Durham police shoot, kill man attacking Circle K clerk
Posted January 12, 2022 5:14 a.m. EST
Updated January 13, 2022 8:10 a.m. EST
Durham, N.C. — A man was shot and killed by Durham police Wednesday morning when he attacked a convenience store clerk, officials say.
During a press conference, Durham Police Chief Patrice Andrews said officers responded to a report of a suicide at the Circle K at 109 N.C. Highway 54, near Fayetteville Road, before 3:30 a.m.
The officers were told that a man was cutting himself inside the store, but when they arrived, the front door of the Circle K was locked, and they saw a man "violently attacking" the store clerk with a sharp weapon, Andrews said.
Officers forced themselves inside and fired shots at the man, who died. The store clerk was badly injured and taken to a local hospital, and officers were treated for minor injuries at the scene.
The name of the man who died will be released once family members are notified. On Thursday morning, some yellow tape was still up around the building, although the Circle K was open for business.
Officers involved in the fatal shooting have been placed on administrative leave with pay, which is standard procedure in an officer-involved shooting.
“My staff and I are always saddened by any loss of life. We will continue to keep our officers and the store clerk in our thoughts and offer condolences to the family of the man that has died,” said Andrews.
At 9 a.m., crime scene tape still surrounded the entire parking lot and the adjacent shopping center, which holds Shiki Sushi and a Great Clips.
An ambulance was at the scene along with more than 12 police cars.
The front door of the Circle K store was shattered, according to WRAL reporter Brett Knese, and a body was visible near the doorway.
This is not the first time there's been a violent incident in this neighborhood, according to Steve Calender, who lives nearby.
“There have been stores that have been held up in this neighborhood before. It’s not the first time. There’s a Circle K down Fayetteville Road that has been held up before," he said.
Calendar says he heard gunshots at 3:30 a.m., but went back to sleep.
"I wasn’t aware that there was really anything strange going on until I heard all of these helicopters. I live about a quarter mile that way so all these helicopters were going over my house," he said.
Jared Wallace, another person who lives nearby, says the violent instance doesn't surprise him because it's happened before.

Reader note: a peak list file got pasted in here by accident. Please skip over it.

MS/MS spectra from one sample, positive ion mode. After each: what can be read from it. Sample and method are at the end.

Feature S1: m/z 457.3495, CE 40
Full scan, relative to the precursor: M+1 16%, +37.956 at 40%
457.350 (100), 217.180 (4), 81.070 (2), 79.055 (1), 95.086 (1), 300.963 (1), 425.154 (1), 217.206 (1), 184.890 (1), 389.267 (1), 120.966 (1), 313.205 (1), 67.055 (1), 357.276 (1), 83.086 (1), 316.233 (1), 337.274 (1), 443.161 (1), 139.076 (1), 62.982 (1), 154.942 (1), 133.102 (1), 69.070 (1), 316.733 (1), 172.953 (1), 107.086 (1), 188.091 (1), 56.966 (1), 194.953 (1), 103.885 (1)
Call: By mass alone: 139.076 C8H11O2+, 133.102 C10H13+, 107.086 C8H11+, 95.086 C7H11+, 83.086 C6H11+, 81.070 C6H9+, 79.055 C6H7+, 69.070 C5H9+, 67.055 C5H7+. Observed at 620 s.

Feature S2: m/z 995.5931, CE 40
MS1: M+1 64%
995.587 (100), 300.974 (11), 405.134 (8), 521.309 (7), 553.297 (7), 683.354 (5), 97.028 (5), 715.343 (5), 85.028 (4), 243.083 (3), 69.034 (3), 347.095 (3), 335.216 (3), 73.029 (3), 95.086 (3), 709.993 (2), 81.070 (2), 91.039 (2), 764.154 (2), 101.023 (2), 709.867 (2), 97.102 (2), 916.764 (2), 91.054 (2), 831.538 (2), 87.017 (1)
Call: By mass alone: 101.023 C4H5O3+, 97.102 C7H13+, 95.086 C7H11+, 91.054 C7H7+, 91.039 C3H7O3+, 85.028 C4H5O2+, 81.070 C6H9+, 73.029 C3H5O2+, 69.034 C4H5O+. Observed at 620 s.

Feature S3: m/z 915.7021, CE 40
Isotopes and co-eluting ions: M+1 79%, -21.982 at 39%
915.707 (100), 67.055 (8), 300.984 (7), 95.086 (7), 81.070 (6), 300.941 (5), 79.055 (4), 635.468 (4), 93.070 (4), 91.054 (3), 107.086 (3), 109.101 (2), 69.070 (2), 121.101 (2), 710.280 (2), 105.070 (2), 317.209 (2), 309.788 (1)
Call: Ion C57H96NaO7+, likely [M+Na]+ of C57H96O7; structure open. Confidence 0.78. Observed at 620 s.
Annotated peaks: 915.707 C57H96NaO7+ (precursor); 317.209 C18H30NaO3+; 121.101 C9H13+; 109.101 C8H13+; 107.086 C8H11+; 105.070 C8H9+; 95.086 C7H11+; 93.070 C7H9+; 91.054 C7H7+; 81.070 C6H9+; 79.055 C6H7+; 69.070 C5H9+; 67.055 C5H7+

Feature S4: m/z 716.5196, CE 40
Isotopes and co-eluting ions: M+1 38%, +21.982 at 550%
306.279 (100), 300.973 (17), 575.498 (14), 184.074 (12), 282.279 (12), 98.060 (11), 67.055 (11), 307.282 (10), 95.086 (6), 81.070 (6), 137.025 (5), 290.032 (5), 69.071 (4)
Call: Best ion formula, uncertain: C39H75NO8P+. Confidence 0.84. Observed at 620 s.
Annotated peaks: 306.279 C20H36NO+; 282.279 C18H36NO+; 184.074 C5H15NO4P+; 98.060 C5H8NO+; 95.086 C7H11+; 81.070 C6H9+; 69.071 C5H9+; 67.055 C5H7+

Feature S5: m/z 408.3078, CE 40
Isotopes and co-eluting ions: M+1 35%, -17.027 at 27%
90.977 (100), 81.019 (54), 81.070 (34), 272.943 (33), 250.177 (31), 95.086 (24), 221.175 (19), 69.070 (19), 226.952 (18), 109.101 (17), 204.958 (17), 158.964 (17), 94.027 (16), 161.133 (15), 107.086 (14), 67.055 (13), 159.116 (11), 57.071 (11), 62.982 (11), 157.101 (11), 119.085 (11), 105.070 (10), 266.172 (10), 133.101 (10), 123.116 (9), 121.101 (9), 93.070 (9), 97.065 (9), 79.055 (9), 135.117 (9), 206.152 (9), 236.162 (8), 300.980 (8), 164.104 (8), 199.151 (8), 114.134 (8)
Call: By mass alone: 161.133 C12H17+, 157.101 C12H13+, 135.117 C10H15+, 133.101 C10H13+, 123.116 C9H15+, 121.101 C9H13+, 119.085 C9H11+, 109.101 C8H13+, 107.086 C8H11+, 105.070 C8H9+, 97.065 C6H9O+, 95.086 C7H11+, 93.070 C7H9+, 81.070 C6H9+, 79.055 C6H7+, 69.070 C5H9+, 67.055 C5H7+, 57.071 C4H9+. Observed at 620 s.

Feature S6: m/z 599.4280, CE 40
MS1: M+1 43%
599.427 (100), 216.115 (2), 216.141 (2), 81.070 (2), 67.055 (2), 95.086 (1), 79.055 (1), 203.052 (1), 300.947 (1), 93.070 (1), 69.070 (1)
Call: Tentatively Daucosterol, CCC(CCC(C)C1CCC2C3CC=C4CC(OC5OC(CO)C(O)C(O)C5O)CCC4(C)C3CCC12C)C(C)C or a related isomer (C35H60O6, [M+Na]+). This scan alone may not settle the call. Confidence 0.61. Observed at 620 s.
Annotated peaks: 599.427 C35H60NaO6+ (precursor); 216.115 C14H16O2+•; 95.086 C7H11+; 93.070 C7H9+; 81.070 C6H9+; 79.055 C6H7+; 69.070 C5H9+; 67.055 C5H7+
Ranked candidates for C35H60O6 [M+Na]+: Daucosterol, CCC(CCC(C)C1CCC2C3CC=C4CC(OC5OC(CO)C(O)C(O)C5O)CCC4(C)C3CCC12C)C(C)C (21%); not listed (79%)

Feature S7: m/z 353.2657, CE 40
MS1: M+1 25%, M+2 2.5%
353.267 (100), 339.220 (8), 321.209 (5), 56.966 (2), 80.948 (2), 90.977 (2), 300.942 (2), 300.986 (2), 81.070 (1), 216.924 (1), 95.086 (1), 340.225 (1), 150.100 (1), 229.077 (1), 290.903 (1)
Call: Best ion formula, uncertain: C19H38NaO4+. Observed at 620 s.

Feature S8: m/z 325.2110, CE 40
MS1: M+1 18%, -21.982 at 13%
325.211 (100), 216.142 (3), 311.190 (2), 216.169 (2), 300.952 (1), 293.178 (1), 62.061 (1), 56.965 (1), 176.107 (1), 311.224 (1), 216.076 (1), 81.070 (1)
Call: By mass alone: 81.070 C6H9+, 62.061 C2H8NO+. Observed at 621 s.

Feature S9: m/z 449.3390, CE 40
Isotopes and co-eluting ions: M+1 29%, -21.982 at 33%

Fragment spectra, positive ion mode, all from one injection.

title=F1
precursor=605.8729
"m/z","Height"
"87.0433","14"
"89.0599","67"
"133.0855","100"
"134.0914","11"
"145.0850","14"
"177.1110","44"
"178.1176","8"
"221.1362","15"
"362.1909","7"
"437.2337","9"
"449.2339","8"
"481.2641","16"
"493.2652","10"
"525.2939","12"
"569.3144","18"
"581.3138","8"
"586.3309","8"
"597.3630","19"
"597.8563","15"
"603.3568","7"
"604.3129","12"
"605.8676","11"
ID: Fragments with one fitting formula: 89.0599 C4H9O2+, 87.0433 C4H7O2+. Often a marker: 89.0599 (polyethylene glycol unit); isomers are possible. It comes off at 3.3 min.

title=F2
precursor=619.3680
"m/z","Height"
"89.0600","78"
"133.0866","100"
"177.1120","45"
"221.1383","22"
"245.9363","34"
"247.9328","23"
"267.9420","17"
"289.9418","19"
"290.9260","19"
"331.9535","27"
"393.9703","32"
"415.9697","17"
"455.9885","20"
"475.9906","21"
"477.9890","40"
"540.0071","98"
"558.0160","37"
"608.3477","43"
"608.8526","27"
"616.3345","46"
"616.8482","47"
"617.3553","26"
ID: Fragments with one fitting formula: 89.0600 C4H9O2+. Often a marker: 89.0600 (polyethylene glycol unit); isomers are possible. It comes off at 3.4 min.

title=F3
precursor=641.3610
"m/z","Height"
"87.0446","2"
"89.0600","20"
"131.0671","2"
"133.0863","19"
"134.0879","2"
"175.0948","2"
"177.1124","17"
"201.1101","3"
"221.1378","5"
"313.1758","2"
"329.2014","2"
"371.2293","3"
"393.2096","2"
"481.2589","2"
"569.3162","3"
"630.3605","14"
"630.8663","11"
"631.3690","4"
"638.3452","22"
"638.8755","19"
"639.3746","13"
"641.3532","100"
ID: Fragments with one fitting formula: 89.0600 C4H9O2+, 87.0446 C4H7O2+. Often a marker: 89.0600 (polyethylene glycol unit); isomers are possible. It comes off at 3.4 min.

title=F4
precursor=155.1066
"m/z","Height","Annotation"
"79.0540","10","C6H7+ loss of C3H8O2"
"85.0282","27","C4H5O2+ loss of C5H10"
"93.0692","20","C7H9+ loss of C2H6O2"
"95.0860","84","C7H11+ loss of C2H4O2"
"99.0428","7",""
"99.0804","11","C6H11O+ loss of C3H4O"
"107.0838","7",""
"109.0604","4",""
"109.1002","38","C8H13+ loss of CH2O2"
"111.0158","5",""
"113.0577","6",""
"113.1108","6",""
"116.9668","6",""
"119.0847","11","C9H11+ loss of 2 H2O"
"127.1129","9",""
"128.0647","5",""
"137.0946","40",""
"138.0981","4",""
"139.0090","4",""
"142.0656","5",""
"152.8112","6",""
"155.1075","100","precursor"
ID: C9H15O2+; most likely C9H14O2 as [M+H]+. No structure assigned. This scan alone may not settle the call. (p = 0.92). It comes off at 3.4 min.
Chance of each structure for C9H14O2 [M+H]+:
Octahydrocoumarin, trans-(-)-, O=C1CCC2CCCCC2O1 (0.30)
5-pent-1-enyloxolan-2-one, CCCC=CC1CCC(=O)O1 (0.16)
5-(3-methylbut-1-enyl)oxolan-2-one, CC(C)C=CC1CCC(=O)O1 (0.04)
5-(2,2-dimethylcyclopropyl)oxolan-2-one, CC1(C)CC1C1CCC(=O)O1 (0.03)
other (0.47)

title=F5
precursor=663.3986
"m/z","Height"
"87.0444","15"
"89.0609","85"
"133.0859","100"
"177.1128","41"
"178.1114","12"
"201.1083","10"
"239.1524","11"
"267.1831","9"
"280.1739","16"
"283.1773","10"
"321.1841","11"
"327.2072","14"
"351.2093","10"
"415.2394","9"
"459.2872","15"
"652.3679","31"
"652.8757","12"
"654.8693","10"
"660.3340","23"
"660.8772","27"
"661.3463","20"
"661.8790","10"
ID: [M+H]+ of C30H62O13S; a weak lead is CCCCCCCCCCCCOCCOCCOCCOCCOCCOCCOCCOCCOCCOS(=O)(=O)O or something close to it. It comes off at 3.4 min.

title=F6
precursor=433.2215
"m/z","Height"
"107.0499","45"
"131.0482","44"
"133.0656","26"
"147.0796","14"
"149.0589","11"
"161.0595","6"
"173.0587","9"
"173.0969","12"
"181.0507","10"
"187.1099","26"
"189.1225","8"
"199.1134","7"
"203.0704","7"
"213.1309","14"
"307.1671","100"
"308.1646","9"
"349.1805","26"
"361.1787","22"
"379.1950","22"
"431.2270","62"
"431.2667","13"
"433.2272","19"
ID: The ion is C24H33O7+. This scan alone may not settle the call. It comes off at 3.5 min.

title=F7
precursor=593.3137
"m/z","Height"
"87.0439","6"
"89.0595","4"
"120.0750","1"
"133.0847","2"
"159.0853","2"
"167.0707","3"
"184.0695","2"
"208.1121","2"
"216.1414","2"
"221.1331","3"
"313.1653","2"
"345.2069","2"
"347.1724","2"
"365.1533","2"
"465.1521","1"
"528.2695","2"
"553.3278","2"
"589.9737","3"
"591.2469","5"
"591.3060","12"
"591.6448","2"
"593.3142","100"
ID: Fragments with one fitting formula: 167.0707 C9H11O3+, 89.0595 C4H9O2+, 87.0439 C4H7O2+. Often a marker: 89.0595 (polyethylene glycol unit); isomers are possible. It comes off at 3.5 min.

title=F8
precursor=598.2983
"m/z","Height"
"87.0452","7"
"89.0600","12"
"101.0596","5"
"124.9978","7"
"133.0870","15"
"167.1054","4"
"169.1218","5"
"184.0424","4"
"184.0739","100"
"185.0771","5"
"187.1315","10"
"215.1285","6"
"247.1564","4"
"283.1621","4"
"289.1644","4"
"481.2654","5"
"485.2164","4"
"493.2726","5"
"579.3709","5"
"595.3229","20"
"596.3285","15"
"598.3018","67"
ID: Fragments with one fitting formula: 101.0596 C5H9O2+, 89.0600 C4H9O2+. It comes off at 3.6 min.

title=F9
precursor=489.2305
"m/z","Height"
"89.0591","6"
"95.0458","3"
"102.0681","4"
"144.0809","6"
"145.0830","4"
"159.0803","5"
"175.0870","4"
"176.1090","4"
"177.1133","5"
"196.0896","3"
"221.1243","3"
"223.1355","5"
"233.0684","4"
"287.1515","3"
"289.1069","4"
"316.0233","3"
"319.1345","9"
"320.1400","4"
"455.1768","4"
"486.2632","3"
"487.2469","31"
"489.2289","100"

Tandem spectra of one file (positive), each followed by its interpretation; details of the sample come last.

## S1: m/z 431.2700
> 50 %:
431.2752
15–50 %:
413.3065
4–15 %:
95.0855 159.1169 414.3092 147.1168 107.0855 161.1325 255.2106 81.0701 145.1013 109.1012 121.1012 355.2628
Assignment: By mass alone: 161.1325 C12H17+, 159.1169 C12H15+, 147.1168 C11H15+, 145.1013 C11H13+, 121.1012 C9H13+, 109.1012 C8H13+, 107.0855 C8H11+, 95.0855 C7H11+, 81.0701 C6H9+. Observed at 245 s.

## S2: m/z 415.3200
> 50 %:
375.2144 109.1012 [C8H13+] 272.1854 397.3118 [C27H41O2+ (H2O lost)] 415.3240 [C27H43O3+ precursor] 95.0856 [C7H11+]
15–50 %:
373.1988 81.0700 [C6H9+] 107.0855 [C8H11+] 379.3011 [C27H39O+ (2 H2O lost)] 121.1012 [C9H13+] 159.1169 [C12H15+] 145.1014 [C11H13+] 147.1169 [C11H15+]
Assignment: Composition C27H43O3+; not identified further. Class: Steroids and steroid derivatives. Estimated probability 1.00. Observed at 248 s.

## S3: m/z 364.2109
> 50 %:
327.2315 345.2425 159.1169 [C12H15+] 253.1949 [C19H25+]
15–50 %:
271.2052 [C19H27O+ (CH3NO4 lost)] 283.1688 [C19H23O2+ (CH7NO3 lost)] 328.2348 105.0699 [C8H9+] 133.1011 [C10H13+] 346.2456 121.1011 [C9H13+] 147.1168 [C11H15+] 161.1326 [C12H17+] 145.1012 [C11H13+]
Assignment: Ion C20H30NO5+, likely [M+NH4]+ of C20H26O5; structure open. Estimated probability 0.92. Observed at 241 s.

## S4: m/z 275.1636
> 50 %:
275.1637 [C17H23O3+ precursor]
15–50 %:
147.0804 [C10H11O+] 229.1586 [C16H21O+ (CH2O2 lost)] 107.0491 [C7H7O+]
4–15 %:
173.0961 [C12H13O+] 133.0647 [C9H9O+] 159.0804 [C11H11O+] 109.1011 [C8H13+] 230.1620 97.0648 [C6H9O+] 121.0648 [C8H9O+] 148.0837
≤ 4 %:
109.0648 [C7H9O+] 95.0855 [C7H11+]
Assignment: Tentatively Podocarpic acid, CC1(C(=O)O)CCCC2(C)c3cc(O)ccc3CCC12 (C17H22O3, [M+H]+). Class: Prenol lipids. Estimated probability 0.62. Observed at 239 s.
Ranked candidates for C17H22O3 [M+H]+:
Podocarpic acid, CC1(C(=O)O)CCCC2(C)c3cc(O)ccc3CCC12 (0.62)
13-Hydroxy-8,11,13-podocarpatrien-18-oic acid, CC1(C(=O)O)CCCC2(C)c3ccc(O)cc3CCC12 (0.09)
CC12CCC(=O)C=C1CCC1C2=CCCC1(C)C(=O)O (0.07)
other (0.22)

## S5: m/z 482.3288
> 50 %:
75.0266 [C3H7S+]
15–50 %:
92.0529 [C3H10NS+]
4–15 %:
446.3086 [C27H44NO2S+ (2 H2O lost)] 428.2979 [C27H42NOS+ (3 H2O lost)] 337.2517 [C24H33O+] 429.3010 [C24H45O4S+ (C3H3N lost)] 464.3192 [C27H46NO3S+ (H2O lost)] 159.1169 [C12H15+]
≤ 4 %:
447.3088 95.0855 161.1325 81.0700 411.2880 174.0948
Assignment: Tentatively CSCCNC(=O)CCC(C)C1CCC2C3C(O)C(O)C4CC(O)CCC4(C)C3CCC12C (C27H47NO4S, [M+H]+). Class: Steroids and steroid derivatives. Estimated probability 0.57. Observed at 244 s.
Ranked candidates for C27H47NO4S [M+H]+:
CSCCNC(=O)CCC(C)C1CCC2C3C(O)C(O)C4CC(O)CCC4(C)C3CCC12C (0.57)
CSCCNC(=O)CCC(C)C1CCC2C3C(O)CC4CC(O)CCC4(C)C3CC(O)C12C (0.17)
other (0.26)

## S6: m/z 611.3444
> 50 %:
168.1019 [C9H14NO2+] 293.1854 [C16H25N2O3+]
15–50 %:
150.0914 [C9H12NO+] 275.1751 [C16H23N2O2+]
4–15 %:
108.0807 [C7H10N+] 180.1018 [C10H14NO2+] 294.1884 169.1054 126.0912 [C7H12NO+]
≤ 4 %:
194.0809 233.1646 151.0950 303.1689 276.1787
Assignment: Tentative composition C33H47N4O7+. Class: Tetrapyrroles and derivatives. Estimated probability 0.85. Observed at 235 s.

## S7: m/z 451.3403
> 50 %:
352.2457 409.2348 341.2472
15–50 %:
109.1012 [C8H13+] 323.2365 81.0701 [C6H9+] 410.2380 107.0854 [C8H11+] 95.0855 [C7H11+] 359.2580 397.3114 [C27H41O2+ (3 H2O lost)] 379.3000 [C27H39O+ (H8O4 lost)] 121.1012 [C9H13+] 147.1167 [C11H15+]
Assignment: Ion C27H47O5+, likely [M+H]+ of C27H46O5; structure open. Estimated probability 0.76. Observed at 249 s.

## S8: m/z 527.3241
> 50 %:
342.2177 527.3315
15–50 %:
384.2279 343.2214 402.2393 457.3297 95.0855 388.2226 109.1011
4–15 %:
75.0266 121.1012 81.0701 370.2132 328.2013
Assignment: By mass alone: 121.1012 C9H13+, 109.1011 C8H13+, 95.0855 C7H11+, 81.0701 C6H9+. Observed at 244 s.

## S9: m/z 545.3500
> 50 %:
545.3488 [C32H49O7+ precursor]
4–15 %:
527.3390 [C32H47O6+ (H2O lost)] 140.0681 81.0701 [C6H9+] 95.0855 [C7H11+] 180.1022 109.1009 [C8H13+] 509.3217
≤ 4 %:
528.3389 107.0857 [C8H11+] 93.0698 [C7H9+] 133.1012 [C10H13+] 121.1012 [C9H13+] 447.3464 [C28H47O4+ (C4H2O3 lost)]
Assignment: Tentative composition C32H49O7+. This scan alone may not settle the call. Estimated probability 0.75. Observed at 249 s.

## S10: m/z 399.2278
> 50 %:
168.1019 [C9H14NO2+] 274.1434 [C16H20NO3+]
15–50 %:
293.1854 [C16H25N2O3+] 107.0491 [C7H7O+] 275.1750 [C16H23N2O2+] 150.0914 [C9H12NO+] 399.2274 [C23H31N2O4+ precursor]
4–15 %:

"You’re just always alert at a gas station just because of these incidents. You hear about them every time you go to public area like this," he said. "You have to be with your head on a swivel and pay attention."
Second officer-involved shooting in the Triangle in less than 24 hours
Police Chief Andrews said the Durham Police Department and the State Bureau of Investigation are both investigating the incident. She did not know how many shots were fired or where the assailant was struck.
This is the second officer-involved shooting in the Triangle in less than 24 hours. A man holding a knife near a small child was shot by police in Raleigh on Tuesday afternoon after a serious crash on I-440.
People living in the surrounding area said they feel the police could benefit from more training to help decrease instances of officer-involved shootings.
"I mean there’s a lot of incidents where police officers they get really scared easily. It just doesn’t seem like they’re properly trained to handle serious situations like this. That’s just really a tragedy. Because we’re supposed to depend on police officers," said Wallace.
Osmin Castro, who also lives nearby, said he still believes police still play a major role in protecting public safety, but would benefit from de-escalation strategies.
"You have to have something to trust. There’s danger out there. Still having the cops is really important," he said. "I think the de-escalation is like a major priority, but cops are human too. They feel like that shock."
Tru Pettigrew, who has brought police and residents together for dialogue at Triangle barbershops, said having an open dialogue between police and the community starts with a willingness to be honest.
"We have to accept and address the biasness that we all have in an effort to ensure we are leveraging our collect experiences," said Pettigrew.
Pettigrew said police and residents must be willing to talk with each other about their perspectives and the uncomfortable topics.
"It has to be all stake holders involved," he said. "The police are part of the community [and] the community members are a part. We all are parrt of the community [and] we all have a role to play."
After the talks, Pettigrew said there must be follow-ups to ensure responsibility is being taken by all parties involved.
"I would challenge them to establish accountability relationships with each other and the other institutions that impact the outcomes we are seeing," said Pettigrew.